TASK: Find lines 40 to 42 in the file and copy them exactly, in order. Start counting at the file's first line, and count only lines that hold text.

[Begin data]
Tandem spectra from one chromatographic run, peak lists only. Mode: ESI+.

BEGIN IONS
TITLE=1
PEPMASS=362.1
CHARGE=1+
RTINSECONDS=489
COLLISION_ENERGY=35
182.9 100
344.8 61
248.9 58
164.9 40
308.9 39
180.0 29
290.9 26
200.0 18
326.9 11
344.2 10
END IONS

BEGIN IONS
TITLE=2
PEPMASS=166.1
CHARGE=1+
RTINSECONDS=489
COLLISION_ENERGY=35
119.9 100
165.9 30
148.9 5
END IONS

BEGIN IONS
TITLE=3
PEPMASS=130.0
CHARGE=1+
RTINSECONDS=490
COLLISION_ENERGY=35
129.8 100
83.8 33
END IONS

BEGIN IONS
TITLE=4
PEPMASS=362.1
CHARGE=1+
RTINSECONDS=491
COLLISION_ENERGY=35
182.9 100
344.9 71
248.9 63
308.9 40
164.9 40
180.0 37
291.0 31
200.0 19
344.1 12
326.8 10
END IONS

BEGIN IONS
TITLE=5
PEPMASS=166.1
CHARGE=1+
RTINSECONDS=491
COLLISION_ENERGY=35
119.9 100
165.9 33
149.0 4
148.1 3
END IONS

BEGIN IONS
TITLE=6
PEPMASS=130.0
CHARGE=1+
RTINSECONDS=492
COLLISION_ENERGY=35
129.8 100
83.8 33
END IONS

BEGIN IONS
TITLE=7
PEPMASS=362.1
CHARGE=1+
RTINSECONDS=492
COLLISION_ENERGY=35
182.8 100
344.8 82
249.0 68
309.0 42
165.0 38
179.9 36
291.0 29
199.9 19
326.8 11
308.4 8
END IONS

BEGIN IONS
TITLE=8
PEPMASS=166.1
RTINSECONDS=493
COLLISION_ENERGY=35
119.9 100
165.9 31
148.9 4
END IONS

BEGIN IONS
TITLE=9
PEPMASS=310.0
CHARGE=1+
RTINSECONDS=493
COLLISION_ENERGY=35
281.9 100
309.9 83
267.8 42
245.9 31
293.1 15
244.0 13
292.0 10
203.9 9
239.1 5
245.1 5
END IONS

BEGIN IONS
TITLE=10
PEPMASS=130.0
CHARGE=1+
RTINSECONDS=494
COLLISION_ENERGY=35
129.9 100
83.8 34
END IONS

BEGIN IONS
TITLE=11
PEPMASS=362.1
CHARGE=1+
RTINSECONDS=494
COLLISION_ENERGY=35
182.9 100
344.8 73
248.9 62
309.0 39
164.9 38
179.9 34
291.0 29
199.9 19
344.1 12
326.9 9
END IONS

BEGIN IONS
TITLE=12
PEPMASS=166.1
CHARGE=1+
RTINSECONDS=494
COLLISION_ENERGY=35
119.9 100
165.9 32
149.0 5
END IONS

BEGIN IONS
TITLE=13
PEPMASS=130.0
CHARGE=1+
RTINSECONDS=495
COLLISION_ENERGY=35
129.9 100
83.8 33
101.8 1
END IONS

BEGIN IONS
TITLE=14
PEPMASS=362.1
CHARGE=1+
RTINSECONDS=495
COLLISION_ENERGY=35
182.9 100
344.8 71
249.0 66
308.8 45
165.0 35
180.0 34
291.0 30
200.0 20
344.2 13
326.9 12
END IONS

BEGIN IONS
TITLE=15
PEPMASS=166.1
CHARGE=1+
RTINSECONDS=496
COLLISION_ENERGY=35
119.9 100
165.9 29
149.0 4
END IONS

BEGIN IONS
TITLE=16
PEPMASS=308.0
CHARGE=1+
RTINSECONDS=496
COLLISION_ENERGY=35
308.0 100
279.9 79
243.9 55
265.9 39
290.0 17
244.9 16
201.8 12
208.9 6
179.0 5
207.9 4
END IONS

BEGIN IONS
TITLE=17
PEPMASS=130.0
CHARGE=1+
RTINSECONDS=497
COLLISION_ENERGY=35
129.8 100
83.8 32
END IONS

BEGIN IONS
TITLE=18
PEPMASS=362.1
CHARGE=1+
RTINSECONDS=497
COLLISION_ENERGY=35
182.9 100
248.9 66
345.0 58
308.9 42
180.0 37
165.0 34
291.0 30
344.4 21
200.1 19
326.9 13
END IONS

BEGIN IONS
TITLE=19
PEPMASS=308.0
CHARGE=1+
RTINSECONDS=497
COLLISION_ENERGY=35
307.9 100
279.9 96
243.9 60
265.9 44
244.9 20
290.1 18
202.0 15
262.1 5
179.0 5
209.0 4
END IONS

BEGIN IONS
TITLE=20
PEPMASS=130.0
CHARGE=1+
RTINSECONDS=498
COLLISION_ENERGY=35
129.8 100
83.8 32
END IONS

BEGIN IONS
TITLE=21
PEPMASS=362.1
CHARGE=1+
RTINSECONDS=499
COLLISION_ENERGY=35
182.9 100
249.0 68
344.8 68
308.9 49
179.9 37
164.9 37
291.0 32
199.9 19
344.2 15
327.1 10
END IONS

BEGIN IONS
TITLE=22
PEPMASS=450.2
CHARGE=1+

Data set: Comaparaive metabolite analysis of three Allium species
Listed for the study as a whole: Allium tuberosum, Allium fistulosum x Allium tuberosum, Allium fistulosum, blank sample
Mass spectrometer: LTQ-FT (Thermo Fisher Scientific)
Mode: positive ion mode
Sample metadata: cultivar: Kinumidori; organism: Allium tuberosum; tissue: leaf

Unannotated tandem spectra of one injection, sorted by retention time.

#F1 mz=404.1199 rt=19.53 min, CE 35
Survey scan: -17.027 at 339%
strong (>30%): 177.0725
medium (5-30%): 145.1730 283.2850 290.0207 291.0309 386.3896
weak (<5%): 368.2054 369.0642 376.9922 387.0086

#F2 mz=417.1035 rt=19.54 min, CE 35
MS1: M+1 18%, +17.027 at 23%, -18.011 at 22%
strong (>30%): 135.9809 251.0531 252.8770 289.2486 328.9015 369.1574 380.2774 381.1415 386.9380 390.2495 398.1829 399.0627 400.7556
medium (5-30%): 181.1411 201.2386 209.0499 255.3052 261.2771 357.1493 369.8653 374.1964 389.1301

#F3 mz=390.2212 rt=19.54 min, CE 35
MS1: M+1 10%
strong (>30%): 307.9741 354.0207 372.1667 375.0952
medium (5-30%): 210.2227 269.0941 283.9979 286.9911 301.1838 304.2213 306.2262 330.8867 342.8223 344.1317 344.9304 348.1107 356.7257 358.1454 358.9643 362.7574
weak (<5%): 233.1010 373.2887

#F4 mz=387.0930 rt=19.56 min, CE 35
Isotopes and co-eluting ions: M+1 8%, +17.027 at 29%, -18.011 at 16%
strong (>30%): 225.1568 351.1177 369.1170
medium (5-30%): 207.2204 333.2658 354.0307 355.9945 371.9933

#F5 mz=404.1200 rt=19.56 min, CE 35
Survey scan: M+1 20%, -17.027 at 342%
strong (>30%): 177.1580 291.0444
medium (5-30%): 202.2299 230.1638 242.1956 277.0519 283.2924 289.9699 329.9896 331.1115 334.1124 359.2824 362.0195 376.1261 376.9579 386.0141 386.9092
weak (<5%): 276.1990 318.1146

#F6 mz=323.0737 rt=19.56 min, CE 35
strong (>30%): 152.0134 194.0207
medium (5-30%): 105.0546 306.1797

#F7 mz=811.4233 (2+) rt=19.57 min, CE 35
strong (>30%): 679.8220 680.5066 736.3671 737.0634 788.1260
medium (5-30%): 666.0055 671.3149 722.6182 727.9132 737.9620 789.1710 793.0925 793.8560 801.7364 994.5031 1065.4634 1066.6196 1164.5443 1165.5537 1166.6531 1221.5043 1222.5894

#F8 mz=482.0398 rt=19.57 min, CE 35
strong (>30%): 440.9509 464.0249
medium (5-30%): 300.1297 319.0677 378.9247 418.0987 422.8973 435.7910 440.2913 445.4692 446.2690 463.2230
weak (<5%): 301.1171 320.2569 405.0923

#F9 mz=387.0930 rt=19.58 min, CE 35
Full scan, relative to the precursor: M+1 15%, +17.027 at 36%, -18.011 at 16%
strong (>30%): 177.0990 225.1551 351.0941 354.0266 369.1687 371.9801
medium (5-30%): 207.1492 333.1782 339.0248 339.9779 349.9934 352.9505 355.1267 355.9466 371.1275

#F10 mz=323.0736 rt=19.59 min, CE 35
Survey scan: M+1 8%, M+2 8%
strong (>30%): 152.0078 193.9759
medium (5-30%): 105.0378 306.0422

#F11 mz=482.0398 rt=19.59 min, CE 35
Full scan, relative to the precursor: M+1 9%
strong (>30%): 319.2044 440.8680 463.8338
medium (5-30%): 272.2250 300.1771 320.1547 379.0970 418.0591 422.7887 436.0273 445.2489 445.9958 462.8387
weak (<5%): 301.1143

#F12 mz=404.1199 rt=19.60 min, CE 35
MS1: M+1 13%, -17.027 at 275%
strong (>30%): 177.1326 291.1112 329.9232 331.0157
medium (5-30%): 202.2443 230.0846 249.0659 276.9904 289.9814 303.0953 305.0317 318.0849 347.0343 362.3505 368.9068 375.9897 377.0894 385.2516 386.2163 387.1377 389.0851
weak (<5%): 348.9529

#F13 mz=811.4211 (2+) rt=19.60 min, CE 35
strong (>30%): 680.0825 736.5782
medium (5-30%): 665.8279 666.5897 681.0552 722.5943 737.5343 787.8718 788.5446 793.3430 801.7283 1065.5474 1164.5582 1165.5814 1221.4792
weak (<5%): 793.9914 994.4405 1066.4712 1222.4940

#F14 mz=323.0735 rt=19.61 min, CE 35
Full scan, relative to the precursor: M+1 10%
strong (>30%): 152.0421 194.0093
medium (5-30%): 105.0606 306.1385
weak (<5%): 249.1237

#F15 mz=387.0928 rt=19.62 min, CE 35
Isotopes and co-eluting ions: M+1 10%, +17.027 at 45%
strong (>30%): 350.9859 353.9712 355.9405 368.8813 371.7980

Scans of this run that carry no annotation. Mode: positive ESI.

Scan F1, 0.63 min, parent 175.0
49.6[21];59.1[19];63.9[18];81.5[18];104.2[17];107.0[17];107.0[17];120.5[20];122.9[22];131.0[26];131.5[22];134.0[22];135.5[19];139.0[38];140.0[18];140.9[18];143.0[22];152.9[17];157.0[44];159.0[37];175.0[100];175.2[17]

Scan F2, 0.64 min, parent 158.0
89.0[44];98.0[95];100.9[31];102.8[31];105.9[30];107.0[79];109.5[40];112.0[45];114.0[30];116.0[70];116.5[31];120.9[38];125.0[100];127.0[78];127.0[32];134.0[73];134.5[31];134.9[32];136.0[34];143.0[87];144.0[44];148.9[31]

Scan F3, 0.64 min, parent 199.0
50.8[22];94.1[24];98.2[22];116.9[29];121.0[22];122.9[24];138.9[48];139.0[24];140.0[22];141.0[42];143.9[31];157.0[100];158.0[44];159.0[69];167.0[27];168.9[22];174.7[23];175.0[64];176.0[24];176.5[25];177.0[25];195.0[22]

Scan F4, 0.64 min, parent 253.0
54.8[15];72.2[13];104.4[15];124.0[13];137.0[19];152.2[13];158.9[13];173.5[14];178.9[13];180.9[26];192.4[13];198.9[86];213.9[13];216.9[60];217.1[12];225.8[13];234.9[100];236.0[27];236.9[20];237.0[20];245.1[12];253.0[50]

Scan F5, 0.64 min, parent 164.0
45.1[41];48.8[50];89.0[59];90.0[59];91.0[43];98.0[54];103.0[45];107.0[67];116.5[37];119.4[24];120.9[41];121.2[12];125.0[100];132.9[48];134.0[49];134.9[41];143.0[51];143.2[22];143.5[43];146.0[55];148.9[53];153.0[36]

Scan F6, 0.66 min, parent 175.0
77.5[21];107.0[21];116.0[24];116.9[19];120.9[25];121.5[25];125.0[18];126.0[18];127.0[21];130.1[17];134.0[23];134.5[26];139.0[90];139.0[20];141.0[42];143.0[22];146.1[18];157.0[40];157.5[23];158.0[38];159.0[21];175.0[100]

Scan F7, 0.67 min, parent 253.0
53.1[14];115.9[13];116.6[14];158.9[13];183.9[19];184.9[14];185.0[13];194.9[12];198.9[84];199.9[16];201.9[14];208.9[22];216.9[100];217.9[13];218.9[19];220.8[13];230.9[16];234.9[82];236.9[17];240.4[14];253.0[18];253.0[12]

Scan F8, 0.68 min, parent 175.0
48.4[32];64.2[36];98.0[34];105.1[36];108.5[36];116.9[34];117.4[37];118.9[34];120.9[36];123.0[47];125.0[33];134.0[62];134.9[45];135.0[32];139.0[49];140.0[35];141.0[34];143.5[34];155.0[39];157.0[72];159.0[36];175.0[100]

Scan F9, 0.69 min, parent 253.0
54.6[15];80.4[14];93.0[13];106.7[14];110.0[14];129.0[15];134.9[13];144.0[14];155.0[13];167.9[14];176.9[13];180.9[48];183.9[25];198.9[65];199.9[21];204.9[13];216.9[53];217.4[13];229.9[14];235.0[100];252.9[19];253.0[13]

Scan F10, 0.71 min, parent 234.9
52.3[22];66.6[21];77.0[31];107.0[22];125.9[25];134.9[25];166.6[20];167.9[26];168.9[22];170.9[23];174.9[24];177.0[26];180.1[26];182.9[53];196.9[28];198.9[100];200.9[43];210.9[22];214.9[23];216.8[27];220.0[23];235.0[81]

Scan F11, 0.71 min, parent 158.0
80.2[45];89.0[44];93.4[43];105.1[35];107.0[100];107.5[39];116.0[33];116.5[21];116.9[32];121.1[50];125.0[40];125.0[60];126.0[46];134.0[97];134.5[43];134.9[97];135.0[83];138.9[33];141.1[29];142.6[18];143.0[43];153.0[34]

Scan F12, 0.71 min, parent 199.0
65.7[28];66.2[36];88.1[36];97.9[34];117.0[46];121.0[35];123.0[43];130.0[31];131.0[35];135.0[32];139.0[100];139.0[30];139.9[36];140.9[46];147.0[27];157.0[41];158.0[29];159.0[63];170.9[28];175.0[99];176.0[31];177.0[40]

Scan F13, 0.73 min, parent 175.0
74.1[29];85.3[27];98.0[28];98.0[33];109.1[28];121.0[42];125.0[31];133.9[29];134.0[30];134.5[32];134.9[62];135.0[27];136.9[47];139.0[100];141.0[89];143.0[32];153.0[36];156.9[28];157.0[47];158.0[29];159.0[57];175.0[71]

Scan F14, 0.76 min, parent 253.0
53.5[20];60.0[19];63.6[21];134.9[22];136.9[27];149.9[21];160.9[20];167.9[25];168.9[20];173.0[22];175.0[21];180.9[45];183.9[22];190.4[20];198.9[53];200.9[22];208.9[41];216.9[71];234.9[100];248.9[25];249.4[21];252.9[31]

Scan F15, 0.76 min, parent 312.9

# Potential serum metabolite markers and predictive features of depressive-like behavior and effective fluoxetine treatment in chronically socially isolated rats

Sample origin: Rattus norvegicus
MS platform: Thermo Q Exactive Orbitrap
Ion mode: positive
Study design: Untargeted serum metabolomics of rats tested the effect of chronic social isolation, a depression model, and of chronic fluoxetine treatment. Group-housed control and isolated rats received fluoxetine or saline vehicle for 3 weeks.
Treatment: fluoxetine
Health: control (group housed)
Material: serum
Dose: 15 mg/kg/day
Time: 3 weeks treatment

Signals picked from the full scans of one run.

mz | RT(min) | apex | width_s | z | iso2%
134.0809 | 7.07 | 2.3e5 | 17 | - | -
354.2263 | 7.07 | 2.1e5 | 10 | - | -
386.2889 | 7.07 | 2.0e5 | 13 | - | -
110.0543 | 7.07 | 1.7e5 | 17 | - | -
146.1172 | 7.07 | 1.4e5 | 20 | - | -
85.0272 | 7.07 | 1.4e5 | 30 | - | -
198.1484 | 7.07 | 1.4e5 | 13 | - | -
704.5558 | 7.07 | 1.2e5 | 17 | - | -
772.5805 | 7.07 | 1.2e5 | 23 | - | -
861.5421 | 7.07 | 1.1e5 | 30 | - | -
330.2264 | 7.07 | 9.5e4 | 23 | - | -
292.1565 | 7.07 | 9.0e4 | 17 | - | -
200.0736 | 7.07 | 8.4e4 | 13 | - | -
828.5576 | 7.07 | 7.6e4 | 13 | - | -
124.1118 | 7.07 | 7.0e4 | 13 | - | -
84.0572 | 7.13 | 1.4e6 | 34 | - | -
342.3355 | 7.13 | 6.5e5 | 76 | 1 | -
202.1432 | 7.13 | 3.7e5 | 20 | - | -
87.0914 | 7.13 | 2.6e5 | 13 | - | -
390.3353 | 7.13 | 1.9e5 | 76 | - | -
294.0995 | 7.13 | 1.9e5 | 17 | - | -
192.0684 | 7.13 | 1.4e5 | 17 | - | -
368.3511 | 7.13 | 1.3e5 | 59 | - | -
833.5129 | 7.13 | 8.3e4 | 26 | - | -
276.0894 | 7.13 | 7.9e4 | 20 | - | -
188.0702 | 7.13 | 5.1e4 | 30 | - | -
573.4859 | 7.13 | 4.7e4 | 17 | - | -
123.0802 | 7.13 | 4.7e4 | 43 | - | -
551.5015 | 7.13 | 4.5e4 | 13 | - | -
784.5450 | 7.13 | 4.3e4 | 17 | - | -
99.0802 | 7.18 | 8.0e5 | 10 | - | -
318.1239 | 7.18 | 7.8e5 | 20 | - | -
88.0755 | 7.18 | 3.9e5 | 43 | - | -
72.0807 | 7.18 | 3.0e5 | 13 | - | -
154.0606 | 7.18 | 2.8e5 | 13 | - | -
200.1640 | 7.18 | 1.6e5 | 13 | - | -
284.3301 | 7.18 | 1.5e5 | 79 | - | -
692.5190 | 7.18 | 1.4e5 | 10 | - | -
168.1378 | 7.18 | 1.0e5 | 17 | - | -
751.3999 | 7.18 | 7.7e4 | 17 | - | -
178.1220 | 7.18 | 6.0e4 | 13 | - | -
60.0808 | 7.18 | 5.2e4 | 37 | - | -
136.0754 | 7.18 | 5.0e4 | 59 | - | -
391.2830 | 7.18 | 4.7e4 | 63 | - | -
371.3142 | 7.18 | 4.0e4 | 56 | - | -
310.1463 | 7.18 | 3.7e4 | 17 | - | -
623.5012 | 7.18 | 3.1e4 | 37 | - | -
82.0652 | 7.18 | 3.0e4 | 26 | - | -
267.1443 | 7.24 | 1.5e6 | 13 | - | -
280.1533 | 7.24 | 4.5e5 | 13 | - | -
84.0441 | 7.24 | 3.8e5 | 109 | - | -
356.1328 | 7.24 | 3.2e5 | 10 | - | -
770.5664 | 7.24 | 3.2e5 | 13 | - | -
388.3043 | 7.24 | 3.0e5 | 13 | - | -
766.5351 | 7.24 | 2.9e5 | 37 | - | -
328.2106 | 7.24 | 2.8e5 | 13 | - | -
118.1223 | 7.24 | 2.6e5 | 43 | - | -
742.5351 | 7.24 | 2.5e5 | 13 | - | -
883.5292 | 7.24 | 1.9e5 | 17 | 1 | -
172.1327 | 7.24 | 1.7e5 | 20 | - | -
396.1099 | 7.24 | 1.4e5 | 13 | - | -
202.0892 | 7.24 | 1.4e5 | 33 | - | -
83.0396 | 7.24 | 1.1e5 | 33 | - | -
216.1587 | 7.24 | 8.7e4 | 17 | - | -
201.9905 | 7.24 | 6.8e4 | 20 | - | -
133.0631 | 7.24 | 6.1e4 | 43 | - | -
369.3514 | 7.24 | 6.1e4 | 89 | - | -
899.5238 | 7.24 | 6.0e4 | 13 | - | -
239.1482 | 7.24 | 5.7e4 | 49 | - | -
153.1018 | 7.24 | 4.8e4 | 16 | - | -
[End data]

PEPMASS=362.1
CHARGE=1+
RTINSECONDS=491